5. The Centers for Disease Control and Prevention (CDC) and the Food and Drug Administration (FDA) may have found the contamination source for the romaine lettuce E. coli outbreak that killed five and sickened more than 200 people this spring. Tests conducted on water from irrigation canals used for the lettuce showed the presence of the O157:H7 strain of E. coli bacteria. Officials noted that the contaminated canal water may have been the culprit, but tests are ongoing. Any additional or new information will be communicated with the industry and the public as it becomes available.
  6. Fire crews in Northern California gained a bit of ground against a wildfire that forced at least 1,000 people to evacuate and destroyed at least 22 structures. The Pawnee Fire, which began Saturday in Lake County, north of San Francisco and near Clear Lake, has now consumed 13,700 acres. The fire continues to grow amid above-average temperatures, low relative humidity and erratic winds. The wildfire was 50 percent contained as of Thursday evening, but a Red Flag Warning for the weekend may hamper firefighting efforts. Current resources deployed to fight the wildfire include more than 3,000 personnel, 203 fire engines, 17 helicopters, 47 dozers and 72 fire crews.
  7. Severe storms that rolled through Alabama, Missouri, western Tennessee, and Illinois left one person dead and nearly a quarter of a million people without power on Thursday. The storm-related fatality occurred in Lineville, Alabama when a 29-year-old man driving his car collided with a fallen tree, sending it careening into a neighbor's yard. The storms caused widespread damage throughout the region, uprooting trees, downing power lines, tearing off roofs and spawning an EF1 tornado in Hickman County, Tennessee.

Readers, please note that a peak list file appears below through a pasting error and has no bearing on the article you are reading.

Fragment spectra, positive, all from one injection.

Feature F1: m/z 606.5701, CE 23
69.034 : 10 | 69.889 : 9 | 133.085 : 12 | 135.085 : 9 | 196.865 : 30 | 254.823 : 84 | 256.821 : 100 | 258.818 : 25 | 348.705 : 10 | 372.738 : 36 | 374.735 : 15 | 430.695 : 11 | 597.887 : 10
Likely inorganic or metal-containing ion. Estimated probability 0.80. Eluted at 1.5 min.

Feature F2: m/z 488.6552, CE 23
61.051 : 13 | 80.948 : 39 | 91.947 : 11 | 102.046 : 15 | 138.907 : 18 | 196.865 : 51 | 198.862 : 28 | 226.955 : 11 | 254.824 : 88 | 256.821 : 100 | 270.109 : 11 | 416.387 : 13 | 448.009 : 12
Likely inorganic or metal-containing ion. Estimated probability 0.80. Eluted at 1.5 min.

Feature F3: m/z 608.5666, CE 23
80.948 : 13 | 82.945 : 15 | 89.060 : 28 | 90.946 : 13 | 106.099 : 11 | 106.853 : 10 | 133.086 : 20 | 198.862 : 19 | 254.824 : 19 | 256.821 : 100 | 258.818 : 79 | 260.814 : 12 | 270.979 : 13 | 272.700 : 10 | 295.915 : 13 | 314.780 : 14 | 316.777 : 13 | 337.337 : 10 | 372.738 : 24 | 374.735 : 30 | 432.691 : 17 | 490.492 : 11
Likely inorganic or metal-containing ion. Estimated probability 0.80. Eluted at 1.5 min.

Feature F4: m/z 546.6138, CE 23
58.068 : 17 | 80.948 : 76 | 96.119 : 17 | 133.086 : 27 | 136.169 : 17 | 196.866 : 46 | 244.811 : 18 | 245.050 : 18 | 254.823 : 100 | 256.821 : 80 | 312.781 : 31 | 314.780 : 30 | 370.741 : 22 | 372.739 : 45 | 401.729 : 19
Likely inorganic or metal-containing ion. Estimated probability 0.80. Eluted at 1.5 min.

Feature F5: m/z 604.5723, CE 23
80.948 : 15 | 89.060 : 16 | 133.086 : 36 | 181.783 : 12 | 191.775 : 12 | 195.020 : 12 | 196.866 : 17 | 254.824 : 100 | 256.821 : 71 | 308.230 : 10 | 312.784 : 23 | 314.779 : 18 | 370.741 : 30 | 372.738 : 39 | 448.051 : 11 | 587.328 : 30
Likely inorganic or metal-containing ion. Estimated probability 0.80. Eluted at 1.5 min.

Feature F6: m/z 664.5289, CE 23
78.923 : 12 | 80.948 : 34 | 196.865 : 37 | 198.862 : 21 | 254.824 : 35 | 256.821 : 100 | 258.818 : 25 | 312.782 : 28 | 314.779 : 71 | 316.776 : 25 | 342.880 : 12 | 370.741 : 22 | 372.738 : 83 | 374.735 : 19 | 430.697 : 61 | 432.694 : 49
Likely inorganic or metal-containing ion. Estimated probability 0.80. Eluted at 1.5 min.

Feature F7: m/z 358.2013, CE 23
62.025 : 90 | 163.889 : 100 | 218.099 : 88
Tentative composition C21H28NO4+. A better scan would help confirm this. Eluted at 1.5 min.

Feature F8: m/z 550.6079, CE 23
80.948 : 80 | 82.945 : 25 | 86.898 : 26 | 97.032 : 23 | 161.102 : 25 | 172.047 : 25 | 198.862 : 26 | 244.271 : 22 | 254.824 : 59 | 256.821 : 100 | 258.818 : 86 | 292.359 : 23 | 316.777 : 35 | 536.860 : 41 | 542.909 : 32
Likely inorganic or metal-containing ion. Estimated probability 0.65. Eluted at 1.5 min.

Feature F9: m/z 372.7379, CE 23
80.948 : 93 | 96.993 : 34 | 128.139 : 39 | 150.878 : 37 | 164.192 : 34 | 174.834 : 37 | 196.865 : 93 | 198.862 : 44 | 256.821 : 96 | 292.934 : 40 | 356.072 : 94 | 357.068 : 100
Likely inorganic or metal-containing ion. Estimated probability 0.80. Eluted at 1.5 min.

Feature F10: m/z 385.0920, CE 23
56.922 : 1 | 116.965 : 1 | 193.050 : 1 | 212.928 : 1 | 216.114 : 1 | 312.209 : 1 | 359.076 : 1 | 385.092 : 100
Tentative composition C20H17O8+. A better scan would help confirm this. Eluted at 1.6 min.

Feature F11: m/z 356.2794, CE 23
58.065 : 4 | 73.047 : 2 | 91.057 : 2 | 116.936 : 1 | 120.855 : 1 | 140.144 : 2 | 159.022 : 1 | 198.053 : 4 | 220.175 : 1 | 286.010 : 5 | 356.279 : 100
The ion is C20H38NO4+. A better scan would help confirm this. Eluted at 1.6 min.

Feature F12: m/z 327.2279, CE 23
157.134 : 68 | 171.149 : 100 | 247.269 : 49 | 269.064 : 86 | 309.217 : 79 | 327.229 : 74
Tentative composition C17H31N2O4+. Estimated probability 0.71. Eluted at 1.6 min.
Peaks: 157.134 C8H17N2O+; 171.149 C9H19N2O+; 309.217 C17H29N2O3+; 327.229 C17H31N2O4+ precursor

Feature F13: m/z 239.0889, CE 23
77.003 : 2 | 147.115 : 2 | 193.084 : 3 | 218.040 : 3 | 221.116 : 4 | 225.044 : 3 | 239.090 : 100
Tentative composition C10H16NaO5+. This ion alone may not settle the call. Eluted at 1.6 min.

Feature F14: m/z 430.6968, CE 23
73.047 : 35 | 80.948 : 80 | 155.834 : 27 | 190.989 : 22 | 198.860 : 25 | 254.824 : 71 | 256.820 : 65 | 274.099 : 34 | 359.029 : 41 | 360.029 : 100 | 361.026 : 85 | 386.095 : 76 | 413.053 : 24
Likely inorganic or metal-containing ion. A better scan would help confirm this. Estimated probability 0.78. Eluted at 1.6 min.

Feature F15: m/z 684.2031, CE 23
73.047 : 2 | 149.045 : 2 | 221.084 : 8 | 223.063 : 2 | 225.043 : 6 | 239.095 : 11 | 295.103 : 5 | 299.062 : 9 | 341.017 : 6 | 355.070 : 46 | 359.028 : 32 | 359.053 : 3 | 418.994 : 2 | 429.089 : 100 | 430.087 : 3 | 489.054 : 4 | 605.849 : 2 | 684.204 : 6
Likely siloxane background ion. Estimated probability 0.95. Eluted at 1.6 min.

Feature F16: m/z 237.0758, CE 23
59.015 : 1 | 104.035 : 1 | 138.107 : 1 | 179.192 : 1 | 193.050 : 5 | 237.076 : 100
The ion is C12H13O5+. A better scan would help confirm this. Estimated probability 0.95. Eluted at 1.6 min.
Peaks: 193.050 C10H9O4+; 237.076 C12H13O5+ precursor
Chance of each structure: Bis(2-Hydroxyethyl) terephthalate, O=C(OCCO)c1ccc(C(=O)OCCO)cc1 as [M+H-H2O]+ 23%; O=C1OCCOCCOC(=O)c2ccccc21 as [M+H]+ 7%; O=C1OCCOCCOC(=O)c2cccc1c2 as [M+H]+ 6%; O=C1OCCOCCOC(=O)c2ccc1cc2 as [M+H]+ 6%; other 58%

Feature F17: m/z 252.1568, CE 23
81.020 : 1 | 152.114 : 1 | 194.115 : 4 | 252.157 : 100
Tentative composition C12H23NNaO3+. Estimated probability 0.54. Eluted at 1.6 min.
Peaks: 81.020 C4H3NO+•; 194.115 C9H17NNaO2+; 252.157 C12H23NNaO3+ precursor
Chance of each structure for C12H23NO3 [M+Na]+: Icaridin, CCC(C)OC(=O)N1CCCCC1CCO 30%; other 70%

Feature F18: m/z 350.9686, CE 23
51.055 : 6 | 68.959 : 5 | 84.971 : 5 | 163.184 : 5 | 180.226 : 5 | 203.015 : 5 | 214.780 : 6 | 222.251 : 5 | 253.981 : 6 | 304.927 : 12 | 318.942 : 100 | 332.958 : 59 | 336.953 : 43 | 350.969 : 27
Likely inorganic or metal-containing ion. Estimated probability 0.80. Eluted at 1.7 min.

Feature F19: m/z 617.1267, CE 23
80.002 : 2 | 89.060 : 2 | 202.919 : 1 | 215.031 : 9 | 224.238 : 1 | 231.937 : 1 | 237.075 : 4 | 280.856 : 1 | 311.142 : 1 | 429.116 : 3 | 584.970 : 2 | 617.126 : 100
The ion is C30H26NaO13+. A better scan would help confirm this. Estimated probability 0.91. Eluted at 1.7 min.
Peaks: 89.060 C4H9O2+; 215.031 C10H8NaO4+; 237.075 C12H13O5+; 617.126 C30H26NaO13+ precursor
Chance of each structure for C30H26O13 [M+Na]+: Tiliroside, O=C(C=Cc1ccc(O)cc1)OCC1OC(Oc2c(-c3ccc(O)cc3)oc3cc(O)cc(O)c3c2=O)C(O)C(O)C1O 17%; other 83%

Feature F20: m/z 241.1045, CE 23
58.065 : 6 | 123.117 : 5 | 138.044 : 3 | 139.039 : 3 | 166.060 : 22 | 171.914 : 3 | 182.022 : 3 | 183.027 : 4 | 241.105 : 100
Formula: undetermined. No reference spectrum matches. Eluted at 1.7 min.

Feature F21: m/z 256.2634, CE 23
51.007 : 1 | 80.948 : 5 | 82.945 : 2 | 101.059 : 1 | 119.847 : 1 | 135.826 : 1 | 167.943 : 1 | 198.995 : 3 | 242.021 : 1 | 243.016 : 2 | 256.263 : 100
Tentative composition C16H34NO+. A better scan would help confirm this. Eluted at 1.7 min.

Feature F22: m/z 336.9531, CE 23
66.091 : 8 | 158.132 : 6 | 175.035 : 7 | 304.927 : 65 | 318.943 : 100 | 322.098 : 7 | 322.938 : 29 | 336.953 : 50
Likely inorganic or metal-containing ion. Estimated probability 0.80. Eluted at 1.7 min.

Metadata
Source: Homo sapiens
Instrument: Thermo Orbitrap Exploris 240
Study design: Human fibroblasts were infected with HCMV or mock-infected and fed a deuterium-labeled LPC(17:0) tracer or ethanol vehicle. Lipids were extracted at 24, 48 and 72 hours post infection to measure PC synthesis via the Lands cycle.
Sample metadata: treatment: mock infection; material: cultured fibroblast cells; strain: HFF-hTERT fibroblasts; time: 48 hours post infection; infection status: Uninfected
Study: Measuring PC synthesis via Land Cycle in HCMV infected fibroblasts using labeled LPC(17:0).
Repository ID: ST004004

8. The search continues for a group of 12 boys and their soccer coach who went missing last Saturday in the Tham Luang Nang Non cave in Thailand. Thirty members from the U.S. Pacific Command have now joined in the rescue effort, and a new hidden opening, like a chimney, has been found deep in the jungle that may provide access to the cave system below. Searchers are also rethinking the theory they had about which way the group turned at a junction point in the caves, noting the group may have actually turned right, leading them north and to the highest ground. Up to this point, search and rescue teams have been focusing their search on the left fork in the caves, but hope remains that the group will still be found alive.

Kimberly Arsenault Kimberly Arsenault serves as an intern at the Cleveland/Bradley County Emergency Management Agency where she works on plan revisions and special projects. Previously, Kimberly spent 15 years in commercial and business aviation. Her positions included station manager at the former Midwest Express Airlines, as well as corporate flight attendant, inflight manager, and charter flight coordinator. Kimberly currently holds a master's degree in emergency and disaster management from American Public University.